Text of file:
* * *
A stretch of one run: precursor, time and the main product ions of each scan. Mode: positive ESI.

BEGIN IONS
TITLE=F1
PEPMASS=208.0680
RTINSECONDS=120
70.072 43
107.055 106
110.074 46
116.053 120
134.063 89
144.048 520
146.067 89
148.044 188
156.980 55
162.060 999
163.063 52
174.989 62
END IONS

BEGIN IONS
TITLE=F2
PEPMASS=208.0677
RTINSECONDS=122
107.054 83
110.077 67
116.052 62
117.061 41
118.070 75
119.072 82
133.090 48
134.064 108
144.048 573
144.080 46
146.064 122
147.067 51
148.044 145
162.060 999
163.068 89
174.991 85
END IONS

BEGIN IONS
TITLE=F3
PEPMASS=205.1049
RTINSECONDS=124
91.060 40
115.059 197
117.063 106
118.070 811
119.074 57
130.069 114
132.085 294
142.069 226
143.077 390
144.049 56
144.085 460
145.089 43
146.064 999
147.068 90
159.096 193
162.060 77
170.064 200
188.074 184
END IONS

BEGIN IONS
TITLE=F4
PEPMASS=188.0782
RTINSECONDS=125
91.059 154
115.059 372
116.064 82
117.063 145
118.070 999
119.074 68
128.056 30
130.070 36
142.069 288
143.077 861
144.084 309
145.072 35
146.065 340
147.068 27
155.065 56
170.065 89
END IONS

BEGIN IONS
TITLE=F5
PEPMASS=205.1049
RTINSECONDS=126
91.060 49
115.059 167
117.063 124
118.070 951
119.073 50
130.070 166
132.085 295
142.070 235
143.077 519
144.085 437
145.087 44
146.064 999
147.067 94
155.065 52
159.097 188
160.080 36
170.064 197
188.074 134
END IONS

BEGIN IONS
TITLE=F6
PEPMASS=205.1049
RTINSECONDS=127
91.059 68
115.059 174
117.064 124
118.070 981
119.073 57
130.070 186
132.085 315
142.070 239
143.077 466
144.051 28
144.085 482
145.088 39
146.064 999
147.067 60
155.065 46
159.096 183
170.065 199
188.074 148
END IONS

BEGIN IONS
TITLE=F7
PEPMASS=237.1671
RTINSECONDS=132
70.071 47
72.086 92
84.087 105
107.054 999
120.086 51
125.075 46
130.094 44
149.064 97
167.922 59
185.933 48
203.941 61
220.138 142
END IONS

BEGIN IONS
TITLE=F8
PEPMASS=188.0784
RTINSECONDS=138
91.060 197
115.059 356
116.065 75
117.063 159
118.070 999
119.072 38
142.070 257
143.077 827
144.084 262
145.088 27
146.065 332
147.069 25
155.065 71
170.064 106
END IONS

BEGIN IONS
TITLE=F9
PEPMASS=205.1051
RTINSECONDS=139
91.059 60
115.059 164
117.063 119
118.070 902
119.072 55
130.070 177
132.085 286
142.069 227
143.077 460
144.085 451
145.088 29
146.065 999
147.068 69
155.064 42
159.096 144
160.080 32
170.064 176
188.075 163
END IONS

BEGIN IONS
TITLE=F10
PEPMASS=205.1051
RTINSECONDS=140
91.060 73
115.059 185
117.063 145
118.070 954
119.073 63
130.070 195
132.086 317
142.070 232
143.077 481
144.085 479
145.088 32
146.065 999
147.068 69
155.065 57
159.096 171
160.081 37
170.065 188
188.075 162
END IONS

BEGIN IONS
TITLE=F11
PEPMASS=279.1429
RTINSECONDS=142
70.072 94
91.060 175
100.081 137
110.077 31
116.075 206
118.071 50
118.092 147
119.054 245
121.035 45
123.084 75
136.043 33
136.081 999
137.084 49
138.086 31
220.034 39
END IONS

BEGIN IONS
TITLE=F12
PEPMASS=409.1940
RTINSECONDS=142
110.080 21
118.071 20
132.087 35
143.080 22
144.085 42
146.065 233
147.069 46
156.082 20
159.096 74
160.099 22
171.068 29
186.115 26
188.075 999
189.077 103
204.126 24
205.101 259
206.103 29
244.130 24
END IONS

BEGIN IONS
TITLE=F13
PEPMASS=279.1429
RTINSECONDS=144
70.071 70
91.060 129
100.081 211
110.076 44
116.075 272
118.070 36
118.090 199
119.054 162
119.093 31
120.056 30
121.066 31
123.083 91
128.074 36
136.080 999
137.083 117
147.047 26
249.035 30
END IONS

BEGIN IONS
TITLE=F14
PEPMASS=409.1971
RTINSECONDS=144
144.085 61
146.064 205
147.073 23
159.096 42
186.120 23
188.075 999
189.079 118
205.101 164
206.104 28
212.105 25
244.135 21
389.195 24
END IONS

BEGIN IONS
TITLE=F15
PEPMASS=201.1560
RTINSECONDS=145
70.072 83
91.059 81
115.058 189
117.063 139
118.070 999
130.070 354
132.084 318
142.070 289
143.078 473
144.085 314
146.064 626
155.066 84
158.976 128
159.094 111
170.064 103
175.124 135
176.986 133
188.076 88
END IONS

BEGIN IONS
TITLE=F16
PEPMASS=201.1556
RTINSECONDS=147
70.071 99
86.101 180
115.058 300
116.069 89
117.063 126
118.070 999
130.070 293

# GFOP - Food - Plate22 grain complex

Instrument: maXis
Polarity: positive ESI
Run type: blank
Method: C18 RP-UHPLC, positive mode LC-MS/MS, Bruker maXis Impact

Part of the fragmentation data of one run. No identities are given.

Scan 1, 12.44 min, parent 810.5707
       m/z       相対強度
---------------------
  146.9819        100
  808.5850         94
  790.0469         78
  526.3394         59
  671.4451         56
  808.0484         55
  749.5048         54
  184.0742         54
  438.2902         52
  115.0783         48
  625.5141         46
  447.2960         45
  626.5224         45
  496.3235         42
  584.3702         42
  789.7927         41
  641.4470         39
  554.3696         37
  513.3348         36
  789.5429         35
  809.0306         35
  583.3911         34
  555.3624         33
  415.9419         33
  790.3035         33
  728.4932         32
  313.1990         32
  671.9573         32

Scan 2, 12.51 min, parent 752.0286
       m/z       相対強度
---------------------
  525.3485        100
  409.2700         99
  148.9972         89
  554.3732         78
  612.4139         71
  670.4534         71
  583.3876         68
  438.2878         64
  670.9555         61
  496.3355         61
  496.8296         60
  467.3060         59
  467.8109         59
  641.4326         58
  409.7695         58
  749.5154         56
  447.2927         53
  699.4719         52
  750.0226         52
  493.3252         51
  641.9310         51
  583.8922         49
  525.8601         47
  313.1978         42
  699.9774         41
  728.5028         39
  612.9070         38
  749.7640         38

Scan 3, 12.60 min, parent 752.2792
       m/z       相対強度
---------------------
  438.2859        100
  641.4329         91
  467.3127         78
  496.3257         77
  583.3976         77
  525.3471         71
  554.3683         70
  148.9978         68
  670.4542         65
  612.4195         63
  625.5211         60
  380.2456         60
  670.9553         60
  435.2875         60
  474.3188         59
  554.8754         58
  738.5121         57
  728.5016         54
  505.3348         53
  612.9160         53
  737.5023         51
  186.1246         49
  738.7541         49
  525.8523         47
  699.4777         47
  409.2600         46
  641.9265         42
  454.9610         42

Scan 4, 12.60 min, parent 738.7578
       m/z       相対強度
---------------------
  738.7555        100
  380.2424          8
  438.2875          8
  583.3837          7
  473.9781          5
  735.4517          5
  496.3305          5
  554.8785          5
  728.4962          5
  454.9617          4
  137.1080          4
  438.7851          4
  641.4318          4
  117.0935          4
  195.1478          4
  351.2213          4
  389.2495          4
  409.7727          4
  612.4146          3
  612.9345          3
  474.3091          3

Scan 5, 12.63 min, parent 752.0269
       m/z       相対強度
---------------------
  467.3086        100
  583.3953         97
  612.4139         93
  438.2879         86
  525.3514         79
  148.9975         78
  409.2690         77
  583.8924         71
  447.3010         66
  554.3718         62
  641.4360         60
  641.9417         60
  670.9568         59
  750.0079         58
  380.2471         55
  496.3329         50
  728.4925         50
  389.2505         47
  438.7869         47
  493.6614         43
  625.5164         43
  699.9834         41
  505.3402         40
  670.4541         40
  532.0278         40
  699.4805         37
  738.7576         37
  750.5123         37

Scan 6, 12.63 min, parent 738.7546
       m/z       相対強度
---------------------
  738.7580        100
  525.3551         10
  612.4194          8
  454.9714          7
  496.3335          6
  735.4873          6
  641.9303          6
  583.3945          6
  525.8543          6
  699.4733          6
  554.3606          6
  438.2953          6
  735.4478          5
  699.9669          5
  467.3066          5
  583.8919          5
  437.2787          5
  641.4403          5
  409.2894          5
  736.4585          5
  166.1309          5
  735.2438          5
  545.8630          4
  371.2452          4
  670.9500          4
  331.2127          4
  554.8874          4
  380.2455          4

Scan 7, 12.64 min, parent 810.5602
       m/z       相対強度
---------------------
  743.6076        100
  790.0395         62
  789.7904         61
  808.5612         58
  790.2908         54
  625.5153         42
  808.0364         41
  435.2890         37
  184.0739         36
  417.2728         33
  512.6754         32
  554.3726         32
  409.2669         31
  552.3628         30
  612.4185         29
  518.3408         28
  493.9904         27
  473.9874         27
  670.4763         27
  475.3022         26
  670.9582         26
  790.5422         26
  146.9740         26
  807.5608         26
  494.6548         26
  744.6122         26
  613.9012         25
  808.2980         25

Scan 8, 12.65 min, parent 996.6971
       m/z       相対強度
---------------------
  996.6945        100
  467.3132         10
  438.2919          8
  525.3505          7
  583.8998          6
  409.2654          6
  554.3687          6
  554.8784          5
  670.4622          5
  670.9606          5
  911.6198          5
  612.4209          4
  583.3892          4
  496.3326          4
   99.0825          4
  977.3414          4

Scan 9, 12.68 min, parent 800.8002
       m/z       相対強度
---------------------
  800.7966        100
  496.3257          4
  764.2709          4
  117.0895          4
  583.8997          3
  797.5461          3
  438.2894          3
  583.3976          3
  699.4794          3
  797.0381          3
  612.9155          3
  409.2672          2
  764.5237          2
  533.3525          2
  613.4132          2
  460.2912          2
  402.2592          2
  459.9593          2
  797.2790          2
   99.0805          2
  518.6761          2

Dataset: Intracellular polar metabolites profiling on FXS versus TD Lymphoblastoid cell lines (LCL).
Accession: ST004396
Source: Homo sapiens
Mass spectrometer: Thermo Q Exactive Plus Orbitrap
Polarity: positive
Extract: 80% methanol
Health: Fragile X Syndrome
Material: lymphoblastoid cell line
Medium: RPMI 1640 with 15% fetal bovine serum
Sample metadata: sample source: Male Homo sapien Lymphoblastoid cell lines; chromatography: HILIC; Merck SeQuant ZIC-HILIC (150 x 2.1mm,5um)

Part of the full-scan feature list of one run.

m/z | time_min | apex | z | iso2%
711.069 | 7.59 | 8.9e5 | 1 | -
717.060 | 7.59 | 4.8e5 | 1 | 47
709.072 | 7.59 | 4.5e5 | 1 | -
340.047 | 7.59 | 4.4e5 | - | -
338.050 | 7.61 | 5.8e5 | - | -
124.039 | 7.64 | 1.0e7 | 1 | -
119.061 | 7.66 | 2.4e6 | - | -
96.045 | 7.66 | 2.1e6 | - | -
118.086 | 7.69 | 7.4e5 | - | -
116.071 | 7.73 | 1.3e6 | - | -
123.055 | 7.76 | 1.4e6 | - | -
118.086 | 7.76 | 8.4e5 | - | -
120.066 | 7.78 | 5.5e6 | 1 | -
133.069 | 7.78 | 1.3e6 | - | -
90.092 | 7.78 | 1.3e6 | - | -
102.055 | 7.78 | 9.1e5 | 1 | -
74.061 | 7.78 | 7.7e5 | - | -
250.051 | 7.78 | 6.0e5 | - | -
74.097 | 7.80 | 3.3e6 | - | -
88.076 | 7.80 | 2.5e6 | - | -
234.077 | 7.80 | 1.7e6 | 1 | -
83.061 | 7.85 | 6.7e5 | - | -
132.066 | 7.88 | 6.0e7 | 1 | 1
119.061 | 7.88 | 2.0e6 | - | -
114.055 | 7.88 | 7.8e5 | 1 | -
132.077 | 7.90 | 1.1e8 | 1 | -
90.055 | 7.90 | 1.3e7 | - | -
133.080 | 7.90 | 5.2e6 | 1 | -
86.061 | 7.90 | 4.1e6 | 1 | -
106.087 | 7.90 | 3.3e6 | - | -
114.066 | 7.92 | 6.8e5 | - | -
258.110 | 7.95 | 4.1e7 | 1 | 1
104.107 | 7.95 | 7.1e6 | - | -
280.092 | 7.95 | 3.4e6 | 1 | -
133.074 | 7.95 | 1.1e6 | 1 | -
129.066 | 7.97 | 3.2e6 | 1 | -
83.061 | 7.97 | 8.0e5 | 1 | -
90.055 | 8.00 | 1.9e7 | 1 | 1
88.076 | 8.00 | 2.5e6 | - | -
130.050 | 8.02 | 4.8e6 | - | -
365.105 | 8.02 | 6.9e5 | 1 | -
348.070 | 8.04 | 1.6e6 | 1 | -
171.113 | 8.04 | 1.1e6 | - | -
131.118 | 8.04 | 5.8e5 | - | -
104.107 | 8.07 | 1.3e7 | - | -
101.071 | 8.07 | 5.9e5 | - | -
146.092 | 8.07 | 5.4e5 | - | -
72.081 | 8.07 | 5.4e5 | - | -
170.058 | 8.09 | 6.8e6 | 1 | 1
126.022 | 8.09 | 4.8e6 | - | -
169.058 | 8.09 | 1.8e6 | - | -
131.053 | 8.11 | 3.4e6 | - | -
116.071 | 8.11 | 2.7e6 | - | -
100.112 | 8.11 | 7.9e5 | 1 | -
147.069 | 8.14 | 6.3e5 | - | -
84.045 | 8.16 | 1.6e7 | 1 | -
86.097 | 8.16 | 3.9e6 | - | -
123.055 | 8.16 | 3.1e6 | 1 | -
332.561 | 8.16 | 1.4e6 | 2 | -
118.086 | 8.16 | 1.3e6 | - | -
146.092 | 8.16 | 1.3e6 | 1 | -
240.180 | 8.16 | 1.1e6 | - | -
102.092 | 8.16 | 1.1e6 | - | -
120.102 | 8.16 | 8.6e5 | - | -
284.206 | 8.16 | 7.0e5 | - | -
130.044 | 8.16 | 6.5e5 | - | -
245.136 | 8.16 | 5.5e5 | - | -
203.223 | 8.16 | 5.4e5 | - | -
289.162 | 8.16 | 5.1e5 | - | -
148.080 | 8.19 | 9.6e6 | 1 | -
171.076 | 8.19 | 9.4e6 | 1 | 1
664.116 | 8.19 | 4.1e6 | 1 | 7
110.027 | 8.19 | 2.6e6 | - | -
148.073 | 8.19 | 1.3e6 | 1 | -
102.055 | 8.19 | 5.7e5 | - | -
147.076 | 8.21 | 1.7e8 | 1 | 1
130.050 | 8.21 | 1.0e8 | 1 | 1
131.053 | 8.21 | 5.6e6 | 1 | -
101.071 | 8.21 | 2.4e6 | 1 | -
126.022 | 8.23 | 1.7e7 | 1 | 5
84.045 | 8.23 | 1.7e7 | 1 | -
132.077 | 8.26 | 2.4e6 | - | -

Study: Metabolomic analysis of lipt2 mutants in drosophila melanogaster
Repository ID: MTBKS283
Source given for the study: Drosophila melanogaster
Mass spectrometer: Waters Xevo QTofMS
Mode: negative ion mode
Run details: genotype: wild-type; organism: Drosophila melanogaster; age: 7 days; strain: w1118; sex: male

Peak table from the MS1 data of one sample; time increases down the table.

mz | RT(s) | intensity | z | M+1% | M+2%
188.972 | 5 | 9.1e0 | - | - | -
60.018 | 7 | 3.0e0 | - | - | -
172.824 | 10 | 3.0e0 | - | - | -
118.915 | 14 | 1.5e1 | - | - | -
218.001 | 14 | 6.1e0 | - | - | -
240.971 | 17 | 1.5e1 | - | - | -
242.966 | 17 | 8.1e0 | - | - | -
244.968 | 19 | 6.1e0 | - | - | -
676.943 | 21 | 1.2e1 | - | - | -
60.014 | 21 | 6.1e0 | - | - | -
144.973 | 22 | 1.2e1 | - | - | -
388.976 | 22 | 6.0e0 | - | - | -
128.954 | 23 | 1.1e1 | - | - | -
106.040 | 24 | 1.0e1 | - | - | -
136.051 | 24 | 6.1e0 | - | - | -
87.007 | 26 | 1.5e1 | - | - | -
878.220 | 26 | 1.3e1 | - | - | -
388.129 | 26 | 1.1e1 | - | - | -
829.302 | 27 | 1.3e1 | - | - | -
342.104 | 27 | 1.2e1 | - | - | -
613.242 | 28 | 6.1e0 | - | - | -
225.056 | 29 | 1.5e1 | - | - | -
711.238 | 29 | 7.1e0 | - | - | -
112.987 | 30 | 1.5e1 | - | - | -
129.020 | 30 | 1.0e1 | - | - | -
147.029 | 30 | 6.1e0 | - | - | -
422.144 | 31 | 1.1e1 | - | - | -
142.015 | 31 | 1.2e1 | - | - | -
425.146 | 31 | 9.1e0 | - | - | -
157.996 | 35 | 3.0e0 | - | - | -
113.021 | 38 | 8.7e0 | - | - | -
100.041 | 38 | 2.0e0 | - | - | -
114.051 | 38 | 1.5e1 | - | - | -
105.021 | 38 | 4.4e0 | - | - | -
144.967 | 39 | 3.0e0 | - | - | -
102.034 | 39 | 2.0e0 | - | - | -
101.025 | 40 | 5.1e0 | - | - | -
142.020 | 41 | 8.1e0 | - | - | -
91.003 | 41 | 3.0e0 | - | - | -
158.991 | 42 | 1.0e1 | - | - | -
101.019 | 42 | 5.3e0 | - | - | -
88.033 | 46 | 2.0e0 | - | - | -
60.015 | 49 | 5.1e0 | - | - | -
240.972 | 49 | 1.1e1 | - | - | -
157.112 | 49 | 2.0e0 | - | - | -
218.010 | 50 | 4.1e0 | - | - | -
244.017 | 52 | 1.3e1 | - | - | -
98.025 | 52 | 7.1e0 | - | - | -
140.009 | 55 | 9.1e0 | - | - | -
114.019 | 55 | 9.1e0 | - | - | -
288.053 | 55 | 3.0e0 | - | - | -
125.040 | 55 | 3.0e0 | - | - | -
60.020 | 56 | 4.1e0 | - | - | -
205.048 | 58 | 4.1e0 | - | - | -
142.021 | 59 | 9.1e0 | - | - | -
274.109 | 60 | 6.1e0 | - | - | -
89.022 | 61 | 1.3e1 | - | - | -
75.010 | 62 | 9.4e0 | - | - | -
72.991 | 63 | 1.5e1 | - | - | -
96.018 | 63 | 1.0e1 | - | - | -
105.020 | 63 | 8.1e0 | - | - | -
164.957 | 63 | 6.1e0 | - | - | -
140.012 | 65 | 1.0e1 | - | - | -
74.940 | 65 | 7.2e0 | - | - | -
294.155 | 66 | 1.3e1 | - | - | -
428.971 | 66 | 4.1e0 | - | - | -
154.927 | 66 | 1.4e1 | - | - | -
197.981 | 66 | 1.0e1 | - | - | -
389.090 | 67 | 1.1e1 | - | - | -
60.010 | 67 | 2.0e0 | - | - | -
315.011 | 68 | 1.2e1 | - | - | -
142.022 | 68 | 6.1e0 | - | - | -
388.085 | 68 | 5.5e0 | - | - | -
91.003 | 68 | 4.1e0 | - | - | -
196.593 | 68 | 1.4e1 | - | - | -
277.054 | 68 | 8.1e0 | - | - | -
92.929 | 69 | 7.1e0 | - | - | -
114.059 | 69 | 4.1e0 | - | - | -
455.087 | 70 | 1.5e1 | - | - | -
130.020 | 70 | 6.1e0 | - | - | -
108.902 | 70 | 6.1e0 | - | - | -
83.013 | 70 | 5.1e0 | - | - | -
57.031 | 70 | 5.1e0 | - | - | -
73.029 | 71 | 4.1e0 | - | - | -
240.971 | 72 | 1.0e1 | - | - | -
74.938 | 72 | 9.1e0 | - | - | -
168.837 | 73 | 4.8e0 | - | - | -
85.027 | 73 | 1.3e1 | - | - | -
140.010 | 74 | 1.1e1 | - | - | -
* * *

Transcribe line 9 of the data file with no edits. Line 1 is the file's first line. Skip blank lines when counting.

116.053 120